We are energy beings – cellular respiration is the process by which we gain energy.
We normally run aerobic cellular respiration in which we harvest energy from organic compounds using oxygen (O
The molecule of choice for fuel is glucose.
Glucose has an abundance of energy in its bonds.
We must release it in a series of small REDOX reactions so the energy that is released does not increase cell temperature too much or the proteins may freak out!
There are a variety of ways to carry out cellular respiration and not all of them require oxygen to assist in the breakdown of glucose.
– Obligate Aerobes – They require oxygen to oxidize organic molecules to make energy.
– Obligate Anaerobes – They oxidize inorganic molecules without oxygen to gain energy. (O
– Facultative Anaerobes – They oxidize inorganic molecules with or without oxygen.
Note the type of molecule being oxidized – organics give big energy boosts while inorganics do not yield much energy.
Aerobic cellular respiration is as follows…
From this, we can gather that…
– cellular respiration involves breaking the bonds in glucose to make six carbon dioxide molecules.
– the hydrogens get torn off of glucose to make water.
– the free energy released in the breakdown of glucose is harnessed to make ATP.
So how do we do these jobs?…
There are several types of reactions that we will encounter along the way.
REDOX – Electrons being taken from one and added to another.
Phosphorylation/Dephosphorylation – The adding/removal of a phosphate group (PO
Carboxylation/Decarboxylation – The adding/removal of a carbon.
Hydration/Dehydration - The adding/removal of a water molecule (H
Isomerization – Making a molecule into its isomer – same parts, different arrangement.
Here is what we have to do…in order…
1. Glycolysis – Cytosol – Glucose splitting.
2. Pyruvate Oxidation – Matrix – Connect to
Kreb’s a la pyruvate Acetyl-CoA
3. Kreb’s Cycle – Matrix – Energy given off mainly as NADH and FADH
4. Electron Transport Chain (ETC) –
Mitochondrial inner membrane – NADH &
FADH2 give their energy to the ETC to create a proton problem.
5. Chemiosmosis – Mitochondrial inner membrane – We solve the proton problem and get a big bunch of ATP while we’re at it.
Glycolysis means “sugar splitting”. It occurs in the cytoplasm.
Glucose goes through a series reactions that see it eventually turning into two pyruvate molecules.
These will go on to the next stage.
We get a net gain of 2 ATP and 2 NADH. The ATP are ready to use and the NADH goes in our back pocket for later.
Glucose 2 Pyruvate
(2 ATP & 2 NADH)
The pyruvate goes into the mitochondrion and makes it way to the matrix.
Once in the matrix, the pyruvate is oxidized and turned into Acetyl-CoA (which will start the next stage).
Along the way, a NAD becomes an NADH which we will put in our back pocket for later.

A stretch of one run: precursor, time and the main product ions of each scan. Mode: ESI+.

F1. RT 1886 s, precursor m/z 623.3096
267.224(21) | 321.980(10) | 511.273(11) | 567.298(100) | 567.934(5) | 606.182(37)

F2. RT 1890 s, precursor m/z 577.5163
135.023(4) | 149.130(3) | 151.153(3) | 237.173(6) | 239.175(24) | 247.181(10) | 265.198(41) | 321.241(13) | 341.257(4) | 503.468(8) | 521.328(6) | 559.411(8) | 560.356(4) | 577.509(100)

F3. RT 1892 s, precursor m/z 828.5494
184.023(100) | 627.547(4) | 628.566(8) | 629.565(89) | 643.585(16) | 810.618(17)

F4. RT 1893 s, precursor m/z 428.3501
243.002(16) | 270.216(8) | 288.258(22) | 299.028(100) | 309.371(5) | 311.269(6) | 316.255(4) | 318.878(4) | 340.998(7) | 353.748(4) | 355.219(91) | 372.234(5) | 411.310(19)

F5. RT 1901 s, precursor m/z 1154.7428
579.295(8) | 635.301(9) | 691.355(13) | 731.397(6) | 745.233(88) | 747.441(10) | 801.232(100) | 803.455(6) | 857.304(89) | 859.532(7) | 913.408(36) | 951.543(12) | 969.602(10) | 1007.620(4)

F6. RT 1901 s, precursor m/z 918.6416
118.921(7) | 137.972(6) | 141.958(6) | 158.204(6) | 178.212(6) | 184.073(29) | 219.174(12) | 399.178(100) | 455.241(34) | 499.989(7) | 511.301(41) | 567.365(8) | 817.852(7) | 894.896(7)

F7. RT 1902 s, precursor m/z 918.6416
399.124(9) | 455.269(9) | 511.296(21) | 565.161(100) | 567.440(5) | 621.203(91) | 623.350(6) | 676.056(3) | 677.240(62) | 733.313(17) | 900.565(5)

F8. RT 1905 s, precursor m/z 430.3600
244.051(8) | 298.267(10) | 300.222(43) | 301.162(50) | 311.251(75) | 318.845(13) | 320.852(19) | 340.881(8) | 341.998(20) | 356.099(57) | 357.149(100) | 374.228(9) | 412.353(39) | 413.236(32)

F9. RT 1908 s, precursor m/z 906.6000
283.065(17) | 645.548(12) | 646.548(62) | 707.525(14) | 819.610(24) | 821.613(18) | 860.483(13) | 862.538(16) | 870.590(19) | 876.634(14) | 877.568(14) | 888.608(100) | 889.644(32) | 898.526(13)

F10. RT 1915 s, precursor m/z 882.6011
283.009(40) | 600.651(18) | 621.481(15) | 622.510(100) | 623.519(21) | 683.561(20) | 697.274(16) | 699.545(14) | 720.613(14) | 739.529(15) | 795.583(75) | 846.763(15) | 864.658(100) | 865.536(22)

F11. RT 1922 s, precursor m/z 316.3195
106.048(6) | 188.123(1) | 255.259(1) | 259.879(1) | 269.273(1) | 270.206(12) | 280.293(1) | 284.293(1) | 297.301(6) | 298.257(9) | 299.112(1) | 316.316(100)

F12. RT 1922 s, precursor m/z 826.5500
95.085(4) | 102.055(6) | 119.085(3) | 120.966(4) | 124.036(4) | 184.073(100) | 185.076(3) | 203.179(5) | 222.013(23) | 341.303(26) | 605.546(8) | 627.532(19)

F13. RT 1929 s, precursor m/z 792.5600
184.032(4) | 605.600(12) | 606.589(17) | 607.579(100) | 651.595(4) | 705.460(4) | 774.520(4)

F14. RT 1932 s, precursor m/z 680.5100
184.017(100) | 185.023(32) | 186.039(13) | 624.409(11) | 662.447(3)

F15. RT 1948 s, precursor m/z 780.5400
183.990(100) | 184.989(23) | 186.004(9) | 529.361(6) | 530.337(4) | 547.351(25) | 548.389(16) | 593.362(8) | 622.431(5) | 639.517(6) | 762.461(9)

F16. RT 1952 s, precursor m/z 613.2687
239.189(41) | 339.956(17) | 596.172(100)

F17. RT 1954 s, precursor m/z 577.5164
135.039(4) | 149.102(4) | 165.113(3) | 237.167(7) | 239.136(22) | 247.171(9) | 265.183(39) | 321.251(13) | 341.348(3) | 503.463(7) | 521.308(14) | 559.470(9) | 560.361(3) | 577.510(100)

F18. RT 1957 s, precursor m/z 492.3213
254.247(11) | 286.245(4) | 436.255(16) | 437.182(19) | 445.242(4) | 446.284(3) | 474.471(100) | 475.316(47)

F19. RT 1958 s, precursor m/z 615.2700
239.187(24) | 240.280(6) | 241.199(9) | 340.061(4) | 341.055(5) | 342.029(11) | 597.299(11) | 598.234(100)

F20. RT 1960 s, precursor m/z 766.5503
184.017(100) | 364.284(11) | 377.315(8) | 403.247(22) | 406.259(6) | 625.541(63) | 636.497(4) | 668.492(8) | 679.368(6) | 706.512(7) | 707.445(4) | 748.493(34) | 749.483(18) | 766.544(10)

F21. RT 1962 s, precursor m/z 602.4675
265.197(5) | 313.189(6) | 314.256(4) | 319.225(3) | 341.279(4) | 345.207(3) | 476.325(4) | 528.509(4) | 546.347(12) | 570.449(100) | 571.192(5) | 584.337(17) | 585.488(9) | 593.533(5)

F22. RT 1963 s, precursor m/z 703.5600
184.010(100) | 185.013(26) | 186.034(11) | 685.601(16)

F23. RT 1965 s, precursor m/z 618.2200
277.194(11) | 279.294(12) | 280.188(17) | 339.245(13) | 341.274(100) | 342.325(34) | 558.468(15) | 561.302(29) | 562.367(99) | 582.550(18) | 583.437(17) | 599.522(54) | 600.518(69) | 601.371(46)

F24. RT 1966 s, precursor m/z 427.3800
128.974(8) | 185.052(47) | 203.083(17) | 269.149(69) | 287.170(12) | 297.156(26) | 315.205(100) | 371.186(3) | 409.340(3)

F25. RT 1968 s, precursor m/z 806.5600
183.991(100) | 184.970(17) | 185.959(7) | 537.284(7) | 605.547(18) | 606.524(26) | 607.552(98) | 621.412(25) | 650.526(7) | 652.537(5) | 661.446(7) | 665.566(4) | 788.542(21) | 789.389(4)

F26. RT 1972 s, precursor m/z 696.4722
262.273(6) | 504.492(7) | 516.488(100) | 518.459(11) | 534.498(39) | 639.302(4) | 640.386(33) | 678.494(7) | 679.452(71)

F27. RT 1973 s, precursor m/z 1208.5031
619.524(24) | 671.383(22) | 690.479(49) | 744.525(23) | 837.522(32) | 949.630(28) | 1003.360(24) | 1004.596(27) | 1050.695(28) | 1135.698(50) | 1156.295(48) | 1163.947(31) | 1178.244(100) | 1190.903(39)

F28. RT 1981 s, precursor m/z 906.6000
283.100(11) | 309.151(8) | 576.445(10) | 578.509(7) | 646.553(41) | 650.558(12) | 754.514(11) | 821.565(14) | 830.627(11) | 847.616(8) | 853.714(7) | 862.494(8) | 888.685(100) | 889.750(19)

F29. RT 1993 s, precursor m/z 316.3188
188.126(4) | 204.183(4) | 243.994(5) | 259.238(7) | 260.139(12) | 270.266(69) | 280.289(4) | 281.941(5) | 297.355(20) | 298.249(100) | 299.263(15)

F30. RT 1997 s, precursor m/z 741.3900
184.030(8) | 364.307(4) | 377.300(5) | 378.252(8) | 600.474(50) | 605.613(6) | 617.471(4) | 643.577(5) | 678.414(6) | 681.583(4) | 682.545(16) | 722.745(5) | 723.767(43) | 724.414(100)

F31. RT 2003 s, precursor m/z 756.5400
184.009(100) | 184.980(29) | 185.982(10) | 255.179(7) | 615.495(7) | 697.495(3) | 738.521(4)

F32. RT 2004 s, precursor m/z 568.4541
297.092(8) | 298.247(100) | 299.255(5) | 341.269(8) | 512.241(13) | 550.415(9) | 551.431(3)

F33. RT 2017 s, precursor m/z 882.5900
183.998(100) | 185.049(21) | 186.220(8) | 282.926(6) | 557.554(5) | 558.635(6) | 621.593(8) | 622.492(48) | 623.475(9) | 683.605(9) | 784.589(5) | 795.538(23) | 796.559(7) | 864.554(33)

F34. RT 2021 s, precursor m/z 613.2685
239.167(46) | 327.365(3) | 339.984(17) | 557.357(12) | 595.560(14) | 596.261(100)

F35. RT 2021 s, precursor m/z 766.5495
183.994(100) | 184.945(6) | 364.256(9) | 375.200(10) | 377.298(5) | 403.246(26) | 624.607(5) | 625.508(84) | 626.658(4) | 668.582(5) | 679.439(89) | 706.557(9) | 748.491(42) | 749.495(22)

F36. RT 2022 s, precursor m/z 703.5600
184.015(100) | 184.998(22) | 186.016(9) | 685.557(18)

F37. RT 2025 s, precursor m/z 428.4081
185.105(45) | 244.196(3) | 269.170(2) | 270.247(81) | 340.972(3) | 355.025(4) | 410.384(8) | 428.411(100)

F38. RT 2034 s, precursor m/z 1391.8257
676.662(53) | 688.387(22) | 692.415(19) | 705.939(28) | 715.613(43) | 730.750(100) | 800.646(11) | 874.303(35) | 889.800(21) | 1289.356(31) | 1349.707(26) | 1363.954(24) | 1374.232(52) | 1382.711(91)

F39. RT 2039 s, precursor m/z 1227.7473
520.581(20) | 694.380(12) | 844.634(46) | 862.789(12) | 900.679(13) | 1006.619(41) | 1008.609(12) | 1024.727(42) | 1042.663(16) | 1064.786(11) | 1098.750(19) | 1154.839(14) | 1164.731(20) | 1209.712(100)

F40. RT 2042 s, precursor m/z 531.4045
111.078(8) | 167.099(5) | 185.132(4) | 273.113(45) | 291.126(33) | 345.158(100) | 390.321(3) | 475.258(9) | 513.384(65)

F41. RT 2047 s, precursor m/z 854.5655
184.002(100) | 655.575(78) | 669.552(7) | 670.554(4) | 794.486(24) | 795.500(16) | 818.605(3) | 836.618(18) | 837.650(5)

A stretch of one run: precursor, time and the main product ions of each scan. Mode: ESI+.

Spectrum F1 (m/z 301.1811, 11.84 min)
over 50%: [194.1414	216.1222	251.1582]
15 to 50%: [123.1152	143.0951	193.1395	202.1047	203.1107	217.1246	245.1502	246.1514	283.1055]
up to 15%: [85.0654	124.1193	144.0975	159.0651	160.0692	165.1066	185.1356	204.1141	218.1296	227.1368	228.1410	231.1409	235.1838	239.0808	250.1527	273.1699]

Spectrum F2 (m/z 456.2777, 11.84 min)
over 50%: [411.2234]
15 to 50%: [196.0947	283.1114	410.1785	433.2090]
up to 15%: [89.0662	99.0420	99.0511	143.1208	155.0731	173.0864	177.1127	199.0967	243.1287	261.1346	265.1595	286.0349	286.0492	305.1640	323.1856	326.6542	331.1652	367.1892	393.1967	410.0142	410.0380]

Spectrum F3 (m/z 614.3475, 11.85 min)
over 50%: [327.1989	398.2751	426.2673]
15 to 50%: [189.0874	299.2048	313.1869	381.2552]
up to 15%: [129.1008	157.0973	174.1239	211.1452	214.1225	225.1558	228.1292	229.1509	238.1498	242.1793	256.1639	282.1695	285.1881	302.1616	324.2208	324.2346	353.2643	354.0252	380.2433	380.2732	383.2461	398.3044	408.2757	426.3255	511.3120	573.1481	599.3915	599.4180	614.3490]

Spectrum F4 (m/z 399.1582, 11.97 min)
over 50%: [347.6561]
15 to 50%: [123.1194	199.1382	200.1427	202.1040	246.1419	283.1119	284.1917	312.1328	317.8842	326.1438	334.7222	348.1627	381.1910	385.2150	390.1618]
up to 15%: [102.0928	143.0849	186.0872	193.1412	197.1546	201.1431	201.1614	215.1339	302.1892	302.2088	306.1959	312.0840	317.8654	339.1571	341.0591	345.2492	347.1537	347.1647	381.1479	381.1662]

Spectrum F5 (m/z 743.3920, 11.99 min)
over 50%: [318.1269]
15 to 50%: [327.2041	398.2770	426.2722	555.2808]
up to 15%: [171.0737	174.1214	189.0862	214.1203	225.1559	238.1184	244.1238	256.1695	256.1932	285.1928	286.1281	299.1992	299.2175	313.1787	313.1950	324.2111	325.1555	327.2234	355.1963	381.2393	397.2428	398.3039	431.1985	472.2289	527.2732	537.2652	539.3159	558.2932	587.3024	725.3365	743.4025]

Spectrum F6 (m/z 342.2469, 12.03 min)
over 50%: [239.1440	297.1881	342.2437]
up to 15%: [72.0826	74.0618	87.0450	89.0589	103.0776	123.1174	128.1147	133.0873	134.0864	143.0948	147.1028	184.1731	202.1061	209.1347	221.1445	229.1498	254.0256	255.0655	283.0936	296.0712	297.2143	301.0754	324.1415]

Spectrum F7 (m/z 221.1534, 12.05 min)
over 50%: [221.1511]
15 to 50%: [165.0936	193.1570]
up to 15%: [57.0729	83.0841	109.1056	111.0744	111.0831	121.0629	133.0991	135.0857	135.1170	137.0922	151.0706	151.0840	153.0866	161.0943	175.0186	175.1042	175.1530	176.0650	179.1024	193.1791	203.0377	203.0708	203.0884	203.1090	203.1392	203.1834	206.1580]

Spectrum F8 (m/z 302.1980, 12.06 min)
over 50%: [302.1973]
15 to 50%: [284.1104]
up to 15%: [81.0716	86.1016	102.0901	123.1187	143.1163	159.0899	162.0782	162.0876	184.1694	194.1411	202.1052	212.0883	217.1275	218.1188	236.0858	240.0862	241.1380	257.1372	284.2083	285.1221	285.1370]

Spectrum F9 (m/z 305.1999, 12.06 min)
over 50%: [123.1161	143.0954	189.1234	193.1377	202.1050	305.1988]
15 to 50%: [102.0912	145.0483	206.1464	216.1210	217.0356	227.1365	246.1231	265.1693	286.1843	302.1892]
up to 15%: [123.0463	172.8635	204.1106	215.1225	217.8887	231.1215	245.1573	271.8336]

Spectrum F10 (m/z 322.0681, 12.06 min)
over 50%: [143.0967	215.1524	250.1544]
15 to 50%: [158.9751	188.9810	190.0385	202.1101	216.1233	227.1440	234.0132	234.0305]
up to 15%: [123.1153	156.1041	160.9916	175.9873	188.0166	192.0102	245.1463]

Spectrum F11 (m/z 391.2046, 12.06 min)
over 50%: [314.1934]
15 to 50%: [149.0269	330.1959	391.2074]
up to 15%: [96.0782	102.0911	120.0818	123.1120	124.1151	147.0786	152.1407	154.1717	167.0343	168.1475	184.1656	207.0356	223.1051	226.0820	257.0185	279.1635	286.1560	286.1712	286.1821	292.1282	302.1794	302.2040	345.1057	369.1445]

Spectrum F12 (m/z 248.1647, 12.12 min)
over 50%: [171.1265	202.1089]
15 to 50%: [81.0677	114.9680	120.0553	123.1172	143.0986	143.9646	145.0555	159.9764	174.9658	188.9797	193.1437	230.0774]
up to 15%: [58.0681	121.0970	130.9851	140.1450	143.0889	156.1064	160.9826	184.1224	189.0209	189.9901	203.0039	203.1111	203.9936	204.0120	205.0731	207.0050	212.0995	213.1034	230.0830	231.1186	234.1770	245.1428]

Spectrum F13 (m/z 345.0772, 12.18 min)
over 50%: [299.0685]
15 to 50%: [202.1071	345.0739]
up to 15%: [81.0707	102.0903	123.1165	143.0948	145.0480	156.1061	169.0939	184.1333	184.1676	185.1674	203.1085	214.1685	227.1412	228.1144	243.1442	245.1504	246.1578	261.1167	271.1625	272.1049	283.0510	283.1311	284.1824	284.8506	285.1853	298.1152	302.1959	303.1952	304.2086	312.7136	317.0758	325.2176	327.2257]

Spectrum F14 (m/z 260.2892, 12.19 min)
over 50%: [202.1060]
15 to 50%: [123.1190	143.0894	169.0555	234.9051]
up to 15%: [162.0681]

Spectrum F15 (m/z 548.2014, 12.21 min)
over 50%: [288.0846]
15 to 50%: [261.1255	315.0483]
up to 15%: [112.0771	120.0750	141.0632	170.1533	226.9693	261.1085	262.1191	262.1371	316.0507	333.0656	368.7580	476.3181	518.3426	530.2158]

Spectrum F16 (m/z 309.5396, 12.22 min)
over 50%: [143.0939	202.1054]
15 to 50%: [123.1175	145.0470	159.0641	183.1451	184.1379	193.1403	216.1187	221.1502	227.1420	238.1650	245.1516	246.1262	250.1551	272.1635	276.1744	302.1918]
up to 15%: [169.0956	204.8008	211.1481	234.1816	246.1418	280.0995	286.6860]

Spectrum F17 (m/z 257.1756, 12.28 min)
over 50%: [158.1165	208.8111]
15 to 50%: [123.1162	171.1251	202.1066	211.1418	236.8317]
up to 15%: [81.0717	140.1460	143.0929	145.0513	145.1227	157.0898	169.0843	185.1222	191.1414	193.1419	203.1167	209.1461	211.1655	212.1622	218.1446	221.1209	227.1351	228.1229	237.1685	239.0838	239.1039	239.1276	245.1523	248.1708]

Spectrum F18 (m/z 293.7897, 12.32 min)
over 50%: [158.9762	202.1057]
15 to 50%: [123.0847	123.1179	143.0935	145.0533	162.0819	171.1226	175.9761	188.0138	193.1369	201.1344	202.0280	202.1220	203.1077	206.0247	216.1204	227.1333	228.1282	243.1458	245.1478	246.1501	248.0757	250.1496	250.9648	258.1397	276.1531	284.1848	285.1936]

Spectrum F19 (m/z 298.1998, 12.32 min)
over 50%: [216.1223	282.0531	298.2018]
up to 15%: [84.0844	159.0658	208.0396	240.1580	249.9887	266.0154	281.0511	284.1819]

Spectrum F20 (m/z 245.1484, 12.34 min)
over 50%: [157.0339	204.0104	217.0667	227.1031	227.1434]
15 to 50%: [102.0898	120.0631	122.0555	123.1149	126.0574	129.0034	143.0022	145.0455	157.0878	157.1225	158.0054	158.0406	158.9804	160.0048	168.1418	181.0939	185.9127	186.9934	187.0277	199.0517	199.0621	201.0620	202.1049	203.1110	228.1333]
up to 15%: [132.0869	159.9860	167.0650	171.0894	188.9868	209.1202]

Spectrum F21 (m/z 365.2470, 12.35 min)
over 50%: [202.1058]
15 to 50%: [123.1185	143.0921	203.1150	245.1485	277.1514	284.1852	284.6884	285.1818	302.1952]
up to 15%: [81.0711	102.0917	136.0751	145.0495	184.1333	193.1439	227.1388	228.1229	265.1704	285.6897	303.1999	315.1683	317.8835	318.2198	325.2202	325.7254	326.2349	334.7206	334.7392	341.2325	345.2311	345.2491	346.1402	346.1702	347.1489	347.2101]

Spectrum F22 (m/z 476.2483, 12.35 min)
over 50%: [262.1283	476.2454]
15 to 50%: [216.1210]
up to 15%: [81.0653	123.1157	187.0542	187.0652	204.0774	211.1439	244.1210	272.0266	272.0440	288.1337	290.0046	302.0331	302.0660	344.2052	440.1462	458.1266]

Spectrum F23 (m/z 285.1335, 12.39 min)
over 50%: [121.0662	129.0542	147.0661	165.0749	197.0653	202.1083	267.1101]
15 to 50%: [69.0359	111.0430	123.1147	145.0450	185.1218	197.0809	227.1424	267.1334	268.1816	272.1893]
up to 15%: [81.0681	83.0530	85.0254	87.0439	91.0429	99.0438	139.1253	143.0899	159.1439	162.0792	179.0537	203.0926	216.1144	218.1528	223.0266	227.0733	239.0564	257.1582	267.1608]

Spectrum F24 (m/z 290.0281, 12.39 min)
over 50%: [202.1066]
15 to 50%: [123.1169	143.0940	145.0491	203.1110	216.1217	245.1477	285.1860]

Glucose gave us 2 pyruvate so we will end up with 2 Acetyl-CoA and 2 NADH’s.
2 Pyruvate 2 Acetyl-CoA (2 NADH)
The two Acetyl-CoA molecules made by the previous stage now enters a cyclical series of reactions called the Kreb’s cycle.
For each glucose, the Kreb’s cycle turns twice and we will get…
– 2 ATP
– 6 NADH
– 2 FADH
The ATP are used immediately and the
NADH and FADH
2 molecules will go in our back pocket for later.
The ETC is basically a conga line of REDOX reactions
– pass the electrons to the right everybody! It all takes place on the mitochondrial inner membrane.
Electrons from NADH and FADH pumps along the way.
2 are passed into the chain and are handed down the line – hitting proton
The proton pumps take protons (H + ) from the matrix and pump them across the membrane into the intermembrane space of the mitochondrion.
This is a problem as an electrostatic & pH gradient is set up which is no good for the mitochondrion.
NADH operates 3 proton pumps while FADH operates just 2 proton pumps.
Most texts put this step and the ETC together as one for good reason.
The proton problem created by the ETC is relieved by an enzyme, found embedded in the mitochondrial inner membrane, called ATP
ATP Synthase allows the protons (H + ) to come back into the mitochondrion – we’re saved!
But wait!…It gets better…ATP synthase fixes the problem and in doing so, it makes ATP!
Its like a carpenter saying, “Yeah, I can fix your roof but you have to let me pay you for it!”.
Here’s how we get the 36 ATP from one molecule of glucose.
– 1 ATP = 1 ATP (ATP is ATP already!)
– 1 NADH = 3 ATP (goes through 3 H + pumps)
– 1 FADH2 = 2 ATP (goes through 2 H + pumps)
This gives us 38 ATP! What the…?!?!?
The trick is the 2 NADH’s made in glycolysis – in the cytosol. They have to get into the mitochondrion first and when they enter it, they are converted into
So what is the bottom line?
Glycolysis 2 ATP
2 NADH 2 FADH
# of ATP
THE GRAND TOTAL 36 ATP